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Scramble says the OH-58E designation was "skipped in favour of the OH-58F, possibly to resemble the latest Chinook designation." The fine folks over at Designation Systems provide a listing of USAF and DOD basic aircraft designators which are not listed in standard reference sources on the subject, but this does not get into the weeds of variants such as the OH-58E.

The Army expressed interest in an advanced scout helicopter in 1974. The Advanced Scout Helicopter (ASH) would search, locate, and report the presence of enemy materiel and personnel. It would acquire and designate targets for Hellfire missiles, permitting the Advanced Attack Helicopter (AAH - what became the AH-64) to stay out of range ot enemy air defenses, reduce its vulnerability, and increase its effectiveness. The Army envisioned buying 723 ASHs, costing about $2.5 billion.

Efforts to establish an advanced scout helicopter (ASH) program first met with delays. Then Congress declined to provide fiscal year 1977 funding for the project. For fiscal year 1977 the Army requested $26.0 million for the ASH program; however, the Congress disapproved the request, which led to the closing down of the ASH Project Manager?s Office on 30 September 1976. Due to cost considerations plans were made to modify an existing observation helicopter to satisfy the ASH requirement. This modified helicopter will become an interim scout helicopter. The Army requested $19 million in fiscal year 1978 and plans to request $15 million in fiscal year 1979 to support this program.

The Army made a decision on 30 November 1979 to defer development of an advanced scout helicopter system, and pursue development of a near term scout helicopter (NTSH) based upon modification of an existing inventory airframe. The Advanced Scout Helicopter Special Study Group (ASH SSG) was tasked in 1980 by the Army with defining and demonstrating the need for an ASH, with selecting an effective and affordable ASH program, and with demonstrating that the chosen ASH alternative is more cost effective than the other alternatives considered.

The ASH SSG must build support for the ASH based upon an understanding of basic operational and organizational concepts. Their studies must be requirements rather than hardware oriented. In particular, the ASH SSG must demonstrate that the ASH need cannot simply be met by the current Light Observation Helicopter (LOH) being used for the ASH role.

An evaluation of thirteen candidate Advanced Scout Helicopter (ASH) designs and mixes of these designs was concluded in early 1980. The first four candidates were completely new developments. These candidates were the result of design studies that started from scratch with a "clean sheet of paper," unconstrained by current helicopter designs. All of these designs incorporated a full complement of mission equipment; they differ mainly in the number and power of engines -- although all designs incorporate an Advanced Technology Engine (ATE) -- and in the seating arrangement for the crew.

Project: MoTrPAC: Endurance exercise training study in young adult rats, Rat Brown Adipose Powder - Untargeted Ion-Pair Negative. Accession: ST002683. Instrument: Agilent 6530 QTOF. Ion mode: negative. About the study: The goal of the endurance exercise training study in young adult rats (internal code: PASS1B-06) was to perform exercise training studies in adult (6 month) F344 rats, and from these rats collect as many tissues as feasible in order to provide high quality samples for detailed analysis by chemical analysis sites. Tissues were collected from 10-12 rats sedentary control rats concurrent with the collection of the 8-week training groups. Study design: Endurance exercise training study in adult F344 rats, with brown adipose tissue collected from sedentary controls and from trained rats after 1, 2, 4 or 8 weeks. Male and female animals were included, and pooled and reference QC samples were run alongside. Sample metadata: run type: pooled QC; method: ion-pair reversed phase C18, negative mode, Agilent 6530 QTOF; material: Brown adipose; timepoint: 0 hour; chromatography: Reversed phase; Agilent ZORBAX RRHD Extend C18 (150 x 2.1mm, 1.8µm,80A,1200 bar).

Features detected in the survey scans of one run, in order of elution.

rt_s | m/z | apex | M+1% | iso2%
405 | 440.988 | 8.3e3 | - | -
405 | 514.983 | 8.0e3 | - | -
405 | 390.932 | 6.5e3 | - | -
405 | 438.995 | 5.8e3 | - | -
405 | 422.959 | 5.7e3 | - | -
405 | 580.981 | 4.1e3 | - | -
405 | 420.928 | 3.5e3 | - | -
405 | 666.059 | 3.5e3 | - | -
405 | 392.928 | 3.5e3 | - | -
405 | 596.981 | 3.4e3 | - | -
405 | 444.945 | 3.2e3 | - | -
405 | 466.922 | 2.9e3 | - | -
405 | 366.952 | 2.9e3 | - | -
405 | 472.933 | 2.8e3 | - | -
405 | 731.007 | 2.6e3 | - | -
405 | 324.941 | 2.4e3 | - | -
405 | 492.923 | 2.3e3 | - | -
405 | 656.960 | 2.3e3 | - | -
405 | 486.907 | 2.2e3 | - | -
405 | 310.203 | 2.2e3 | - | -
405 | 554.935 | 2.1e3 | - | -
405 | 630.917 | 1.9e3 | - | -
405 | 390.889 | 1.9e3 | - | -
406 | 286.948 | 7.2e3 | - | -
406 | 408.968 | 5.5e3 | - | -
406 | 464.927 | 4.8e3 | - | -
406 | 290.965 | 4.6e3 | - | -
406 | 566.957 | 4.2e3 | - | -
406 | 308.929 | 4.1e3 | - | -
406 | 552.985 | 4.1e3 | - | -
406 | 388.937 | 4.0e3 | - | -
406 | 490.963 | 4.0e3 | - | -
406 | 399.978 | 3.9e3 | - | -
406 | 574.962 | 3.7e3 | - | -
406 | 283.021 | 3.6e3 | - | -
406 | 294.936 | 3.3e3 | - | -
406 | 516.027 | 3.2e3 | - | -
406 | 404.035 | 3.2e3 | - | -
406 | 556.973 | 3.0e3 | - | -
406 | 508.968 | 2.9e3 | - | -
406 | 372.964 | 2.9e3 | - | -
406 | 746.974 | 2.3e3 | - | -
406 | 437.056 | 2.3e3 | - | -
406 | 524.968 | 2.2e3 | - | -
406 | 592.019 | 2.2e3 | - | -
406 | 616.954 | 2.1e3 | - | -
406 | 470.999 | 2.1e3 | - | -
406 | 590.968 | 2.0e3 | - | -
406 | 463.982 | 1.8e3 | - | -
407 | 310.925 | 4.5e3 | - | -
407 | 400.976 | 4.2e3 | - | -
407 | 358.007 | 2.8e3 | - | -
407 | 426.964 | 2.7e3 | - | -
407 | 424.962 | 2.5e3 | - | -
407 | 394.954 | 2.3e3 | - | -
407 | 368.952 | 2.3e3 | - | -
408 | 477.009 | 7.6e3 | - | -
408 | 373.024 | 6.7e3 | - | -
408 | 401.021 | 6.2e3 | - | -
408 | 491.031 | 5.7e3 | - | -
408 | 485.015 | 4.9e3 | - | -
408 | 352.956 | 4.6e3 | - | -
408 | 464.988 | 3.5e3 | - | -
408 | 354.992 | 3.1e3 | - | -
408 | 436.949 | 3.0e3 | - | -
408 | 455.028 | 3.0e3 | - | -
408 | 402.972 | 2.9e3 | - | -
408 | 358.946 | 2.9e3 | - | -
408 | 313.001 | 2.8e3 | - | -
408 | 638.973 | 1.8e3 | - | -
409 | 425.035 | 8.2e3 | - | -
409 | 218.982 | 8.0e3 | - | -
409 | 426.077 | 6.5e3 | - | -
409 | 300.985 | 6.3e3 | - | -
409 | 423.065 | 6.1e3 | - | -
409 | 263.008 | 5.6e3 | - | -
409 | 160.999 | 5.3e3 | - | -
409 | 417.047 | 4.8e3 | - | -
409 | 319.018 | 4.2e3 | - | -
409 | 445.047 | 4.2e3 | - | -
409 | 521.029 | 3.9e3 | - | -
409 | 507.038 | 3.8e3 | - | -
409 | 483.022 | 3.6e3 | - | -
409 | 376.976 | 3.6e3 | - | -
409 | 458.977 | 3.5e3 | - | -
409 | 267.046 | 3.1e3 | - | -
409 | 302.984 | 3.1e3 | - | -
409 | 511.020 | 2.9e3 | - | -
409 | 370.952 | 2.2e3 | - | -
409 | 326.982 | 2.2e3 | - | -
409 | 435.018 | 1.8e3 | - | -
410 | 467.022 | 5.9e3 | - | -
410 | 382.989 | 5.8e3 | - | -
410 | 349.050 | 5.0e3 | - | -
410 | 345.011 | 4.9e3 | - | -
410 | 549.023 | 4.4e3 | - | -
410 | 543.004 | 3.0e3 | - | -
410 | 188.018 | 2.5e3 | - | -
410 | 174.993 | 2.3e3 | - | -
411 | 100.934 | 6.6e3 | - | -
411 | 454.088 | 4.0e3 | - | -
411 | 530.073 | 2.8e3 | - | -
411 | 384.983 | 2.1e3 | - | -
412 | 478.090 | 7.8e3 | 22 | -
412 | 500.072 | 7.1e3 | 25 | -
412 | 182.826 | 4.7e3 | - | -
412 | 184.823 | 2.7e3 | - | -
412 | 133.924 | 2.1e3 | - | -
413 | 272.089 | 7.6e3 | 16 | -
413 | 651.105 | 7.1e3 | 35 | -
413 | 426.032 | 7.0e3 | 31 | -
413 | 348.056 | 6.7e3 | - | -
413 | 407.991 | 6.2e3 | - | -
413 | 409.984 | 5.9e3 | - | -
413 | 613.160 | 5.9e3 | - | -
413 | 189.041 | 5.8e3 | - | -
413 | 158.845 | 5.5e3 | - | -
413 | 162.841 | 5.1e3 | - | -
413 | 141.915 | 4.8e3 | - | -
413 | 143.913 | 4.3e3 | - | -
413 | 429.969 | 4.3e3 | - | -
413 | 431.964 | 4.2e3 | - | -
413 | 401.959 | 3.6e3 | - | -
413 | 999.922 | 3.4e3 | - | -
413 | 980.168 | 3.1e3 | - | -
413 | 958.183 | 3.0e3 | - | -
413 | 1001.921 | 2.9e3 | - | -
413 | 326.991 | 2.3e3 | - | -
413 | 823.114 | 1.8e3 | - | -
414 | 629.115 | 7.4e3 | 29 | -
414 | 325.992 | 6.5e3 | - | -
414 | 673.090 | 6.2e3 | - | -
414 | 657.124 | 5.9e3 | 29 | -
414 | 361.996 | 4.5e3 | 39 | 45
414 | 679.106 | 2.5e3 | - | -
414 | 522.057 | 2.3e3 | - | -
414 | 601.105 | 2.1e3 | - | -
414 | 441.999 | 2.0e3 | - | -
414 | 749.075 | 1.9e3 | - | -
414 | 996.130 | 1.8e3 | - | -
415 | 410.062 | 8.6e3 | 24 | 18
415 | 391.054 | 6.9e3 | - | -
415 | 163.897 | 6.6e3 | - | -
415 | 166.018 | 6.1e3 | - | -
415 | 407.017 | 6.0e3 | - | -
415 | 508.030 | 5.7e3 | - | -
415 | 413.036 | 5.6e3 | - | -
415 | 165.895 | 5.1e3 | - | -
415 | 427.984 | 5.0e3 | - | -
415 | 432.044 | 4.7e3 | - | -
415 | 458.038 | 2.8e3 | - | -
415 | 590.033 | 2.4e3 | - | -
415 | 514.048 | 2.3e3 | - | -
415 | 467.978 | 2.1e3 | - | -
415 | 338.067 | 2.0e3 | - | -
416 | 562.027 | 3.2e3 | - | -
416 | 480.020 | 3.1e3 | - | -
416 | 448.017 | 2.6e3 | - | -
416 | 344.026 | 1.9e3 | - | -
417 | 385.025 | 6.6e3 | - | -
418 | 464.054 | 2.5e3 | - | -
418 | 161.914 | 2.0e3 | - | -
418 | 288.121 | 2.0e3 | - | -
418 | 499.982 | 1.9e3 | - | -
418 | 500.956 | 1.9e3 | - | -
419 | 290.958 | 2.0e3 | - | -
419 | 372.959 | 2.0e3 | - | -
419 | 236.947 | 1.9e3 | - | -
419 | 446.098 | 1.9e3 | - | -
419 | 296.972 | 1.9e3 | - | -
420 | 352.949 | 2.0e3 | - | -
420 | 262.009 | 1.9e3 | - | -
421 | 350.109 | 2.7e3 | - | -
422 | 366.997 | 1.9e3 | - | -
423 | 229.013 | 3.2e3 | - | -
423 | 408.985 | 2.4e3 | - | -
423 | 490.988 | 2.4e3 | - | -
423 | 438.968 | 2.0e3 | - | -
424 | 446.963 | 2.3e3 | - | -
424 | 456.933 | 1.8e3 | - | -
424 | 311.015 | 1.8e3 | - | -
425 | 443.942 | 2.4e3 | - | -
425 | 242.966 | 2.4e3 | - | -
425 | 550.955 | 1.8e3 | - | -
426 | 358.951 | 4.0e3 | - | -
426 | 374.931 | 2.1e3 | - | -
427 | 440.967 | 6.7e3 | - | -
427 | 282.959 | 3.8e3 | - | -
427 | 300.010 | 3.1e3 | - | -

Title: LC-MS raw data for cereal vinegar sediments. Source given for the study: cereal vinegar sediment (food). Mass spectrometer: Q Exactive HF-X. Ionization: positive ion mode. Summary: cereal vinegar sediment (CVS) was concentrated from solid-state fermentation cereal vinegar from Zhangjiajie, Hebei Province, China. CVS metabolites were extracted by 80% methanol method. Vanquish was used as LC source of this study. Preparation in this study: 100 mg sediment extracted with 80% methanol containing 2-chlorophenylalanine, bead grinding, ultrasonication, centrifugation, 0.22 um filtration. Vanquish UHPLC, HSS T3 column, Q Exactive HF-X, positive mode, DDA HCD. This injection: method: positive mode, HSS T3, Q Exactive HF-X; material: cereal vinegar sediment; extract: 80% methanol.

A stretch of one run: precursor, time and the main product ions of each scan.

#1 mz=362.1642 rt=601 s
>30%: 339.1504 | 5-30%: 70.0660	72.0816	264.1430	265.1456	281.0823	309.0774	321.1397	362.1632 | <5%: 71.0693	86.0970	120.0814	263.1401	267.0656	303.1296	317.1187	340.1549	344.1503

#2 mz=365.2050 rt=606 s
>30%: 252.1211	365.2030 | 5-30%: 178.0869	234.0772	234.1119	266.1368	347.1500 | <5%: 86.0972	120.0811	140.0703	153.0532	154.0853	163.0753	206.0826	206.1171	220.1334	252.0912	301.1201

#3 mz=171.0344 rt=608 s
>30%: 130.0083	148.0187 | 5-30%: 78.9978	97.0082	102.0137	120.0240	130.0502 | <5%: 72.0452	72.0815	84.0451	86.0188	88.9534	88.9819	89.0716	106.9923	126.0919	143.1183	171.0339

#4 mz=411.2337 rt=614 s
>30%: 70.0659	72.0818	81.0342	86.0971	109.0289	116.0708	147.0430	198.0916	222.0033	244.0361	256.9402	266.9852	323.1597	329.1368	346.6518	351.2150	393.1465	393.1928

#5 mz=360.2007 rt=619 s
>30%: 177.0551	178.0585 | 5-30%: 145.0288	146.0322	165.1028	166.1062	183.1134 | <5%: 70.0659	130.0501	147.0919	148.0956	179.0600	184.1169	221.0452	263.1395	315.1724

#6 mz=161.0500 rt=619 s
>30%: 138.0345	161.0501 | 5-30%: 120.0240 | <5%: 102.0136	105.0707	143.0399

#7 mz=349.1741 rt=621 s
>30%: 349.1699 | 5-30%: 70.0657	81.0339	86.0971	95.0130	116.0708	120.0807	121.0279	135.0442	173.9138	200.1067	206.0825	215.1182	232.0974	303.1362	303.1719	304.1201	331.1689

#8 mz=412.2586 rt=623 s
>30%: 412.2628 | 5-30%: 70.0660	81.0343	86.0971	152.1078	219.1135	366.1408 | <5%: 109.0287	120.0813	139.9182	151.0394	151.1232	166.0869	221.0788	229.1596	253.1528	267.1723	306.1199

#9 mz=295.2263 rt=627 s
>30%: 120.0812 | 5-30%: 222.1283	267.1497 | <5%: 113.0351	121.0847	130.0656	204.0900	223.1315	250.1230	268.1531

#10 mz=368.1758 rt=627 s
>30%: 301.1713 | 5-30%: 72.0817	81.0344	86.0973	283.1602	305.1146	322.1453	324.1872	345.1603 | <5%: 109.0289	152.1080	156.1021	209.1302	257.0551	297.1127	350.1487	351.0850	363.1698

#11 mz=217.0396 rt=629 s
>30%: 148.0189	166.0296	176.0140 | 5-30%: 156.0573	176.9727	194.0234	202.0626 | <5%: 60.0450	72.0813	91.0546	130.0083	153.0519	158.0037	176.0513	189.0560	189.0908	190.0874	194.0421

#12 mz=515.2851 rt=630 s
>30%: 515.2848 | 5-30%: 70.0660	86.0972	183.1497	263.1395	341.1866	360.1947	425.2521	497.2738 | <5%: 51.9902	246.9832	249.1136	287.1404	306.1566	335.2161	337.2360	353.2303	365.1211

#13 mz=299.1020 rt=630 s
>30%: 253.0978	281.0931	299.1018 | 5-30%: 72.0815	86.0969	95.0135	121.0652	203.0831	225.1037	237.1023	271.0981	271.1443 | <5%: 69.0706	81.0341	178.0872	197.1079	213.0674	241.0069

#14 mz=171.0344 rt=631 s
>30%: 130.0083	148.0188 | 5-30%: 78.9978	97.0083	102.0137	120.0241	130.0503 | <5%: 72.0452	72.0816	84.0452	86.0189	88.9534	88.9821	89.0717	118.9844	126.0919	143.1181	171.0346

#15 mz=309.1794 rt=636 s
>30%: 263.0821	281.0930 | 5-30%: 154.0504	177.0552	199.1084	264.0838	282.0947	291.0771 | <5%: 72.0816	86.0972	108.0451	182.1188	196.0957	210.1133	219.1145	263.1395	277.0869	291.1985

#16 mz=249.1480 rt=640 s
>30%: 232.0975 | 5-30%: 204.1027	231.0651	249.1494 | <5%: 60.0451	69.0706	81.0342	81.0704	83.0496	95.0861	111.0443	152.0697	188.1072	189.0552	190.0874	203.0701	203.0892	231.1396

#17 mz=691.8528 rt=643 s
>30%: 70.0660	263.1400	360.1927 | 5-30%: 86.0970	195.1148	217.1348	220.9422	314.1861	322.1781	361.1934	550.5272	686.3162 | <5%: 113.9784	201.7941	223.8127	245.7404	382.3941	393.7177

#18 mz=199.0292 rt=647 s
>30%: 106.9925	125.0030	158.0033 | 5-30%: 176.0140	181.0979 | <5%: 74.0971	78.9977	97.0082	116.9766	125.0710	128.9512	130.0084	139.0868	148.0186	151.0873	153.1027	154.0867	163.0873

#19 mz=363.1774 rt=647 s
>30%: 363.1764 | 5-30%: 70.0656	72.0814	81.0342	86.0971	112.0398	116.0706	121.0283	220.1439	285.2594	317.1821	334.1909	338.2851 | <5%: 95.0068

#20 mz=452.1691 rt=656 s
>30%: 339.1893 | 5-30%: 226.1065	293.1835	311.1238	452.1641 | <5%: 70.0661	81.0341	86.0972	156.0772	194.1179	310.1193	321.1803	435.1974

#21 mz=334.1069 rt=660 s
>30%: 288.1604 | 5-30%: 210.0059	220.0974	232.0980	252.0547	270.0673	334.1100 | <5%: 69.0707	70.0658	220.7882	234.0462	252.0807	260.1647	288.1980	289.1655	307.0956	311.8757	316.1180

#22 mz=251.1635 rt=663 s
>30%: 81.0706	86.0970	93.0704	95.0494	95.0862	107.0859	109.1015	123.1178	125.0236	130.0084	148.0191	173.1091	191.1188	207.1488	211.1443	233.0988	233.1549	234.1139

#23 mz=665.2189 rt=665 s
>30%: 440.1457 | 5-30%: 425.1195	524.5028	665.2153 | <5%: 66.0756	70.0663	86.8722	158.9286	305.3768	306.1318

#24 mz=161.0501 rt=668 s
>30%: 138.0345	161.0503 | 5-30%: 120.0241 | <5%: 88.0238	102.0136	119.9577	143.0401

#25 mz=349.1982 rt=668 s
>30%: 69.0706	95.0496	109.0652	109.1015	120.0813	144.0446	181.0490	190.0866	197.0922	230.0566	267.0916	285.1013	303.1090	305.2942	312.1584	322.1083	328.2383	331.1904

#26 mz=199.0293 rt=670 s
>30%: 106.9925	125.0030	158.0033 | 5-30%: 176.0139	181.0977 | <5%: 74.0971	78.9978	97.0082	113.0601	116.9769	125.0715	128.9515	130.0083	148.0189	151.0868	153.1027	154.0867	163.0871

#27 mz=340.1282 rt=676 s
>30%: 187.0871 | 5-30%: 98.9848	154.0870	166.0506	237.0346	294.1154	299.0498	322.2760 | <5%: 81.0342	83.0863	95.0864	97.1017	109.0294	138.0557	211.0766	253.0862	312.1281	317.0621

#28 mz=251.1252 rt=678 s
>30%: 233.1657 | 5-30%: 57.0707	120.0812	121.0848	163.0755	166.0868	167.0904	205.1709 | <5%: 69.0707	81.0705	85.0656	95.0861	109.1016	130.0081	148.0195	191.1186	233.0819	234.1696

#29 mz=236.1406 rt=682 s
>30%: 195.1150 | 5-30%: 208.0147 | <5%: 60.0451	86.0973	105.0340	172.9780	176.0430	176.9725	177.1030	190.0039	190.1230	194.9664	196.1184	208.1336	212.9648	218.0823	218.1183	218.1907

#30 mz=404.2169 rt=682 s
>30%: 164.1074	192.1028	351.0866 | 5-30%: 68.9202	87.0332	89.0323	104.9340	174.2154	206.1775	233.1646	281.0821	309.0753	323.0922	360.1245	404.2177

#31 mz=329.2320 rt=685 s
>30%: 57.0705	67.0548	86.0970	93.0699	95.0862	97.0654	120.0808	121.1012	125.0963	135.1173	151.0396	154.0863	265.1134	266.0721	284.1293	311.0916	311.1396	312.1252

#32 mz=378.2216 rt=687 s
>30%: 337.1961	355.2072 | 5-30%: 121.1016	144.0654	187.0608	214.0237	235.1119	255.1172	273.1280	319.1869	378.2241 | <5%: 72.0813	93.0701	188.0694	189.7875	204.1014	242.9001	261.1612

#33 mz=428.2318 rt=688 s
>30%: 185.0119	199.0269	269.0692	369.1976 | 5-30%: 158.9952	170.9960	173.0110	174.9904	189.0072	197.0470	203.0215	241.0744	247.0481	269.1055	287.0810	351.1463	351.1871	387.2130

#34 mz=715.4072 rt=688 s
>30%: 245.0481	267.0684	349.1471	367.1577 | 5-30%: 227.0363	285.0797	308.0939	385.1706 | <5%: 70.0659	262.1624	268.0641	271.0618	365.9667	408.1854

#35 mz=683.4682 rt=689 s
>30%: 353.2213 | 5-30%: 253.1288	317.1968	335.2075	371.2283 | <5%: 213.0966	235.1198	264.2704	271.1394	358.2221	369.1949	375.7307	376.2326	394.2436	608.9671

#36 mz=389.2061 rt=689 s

BTA was a single-engine helicopter that configures the crew in a side-by-side seating arrangement. BT2 had twin engines and a side-by-side configuration. BTT had twin engines and a tandem configuration (with a frag barrier that provides the crew with protection against a 23 millimeter high explosive round). B4K had twin engines and a tandem configuration; it also had the capability to operate under 4,000 feet/95 F conditions with one engine inoperative.

The next six candidates were modifications of existing attack helicopters. The first three candidates were variations of the OH-58C. The OH-58D was a minimal modification that involved principally the addition of a mast-mounted sight (MMS), with day-only capability, and some extra mission equipment (the OH-58D did not meet the specified ASH maneuverability requirement).

The OH-58E was a more substantial modification that included a four-bladed rotor, a mast-mounted sight (MMS), equipped with day-television and forward-looking infrared (FLIR) -- for night operations -- and an upgraded transmission and engine. The next two candidates were modifications of the AH-l attack helicopter. The OH-64 is a modification of the YAH-64 attack helicopter that left the weapons systems intact but removed the weapons.

The final three candidates were derivatives of helicopters that are currently in existence or under development. These included the Aerospatial AS-350 (350), the Agusta A-129 (129), and the Hughes 500D (500). The Army decided that an entirely new helicopter was not affordable. In 1980, the Army began planning for a scout helicopter that would bolster the capabilities of an existing model. The primary aspect of the NTSH program was to put a mast-mounted-sight (MMS) on the aircraft to improve its mission performance capability. The MMS will enable the aircraft to perform its reconnaissance, surveillance, and target acquisition functions while remaining hidden behind masking obstacles such as trees and terrain.

The Army conducted an evaluation of the UH-1 and OH-58 as NTSH candidates. Based upon the results of the relative detectability of the two, the UH-1 was dropped from consideration as a candidate airframe. The results of this evaluation showed that there was a dramatic reduction of the detectability of the OH-58 as a result of the MMS. A 10 July 1980 decision by the Army made the near term scout helicopter (NTSH) a competitive modification program. Independently from the Army, industry had developed a commercial helicopter similar to the OH-6. Actions are continuing to solicit industry for technical proposals that address the Army's needs for a near term scout helicopter.

Full-scale engineering development for Army Helicopter Improvement Program (AHIP) started in 1981, under the direction of the Aviation Systems Command in St. Louis, Missouri.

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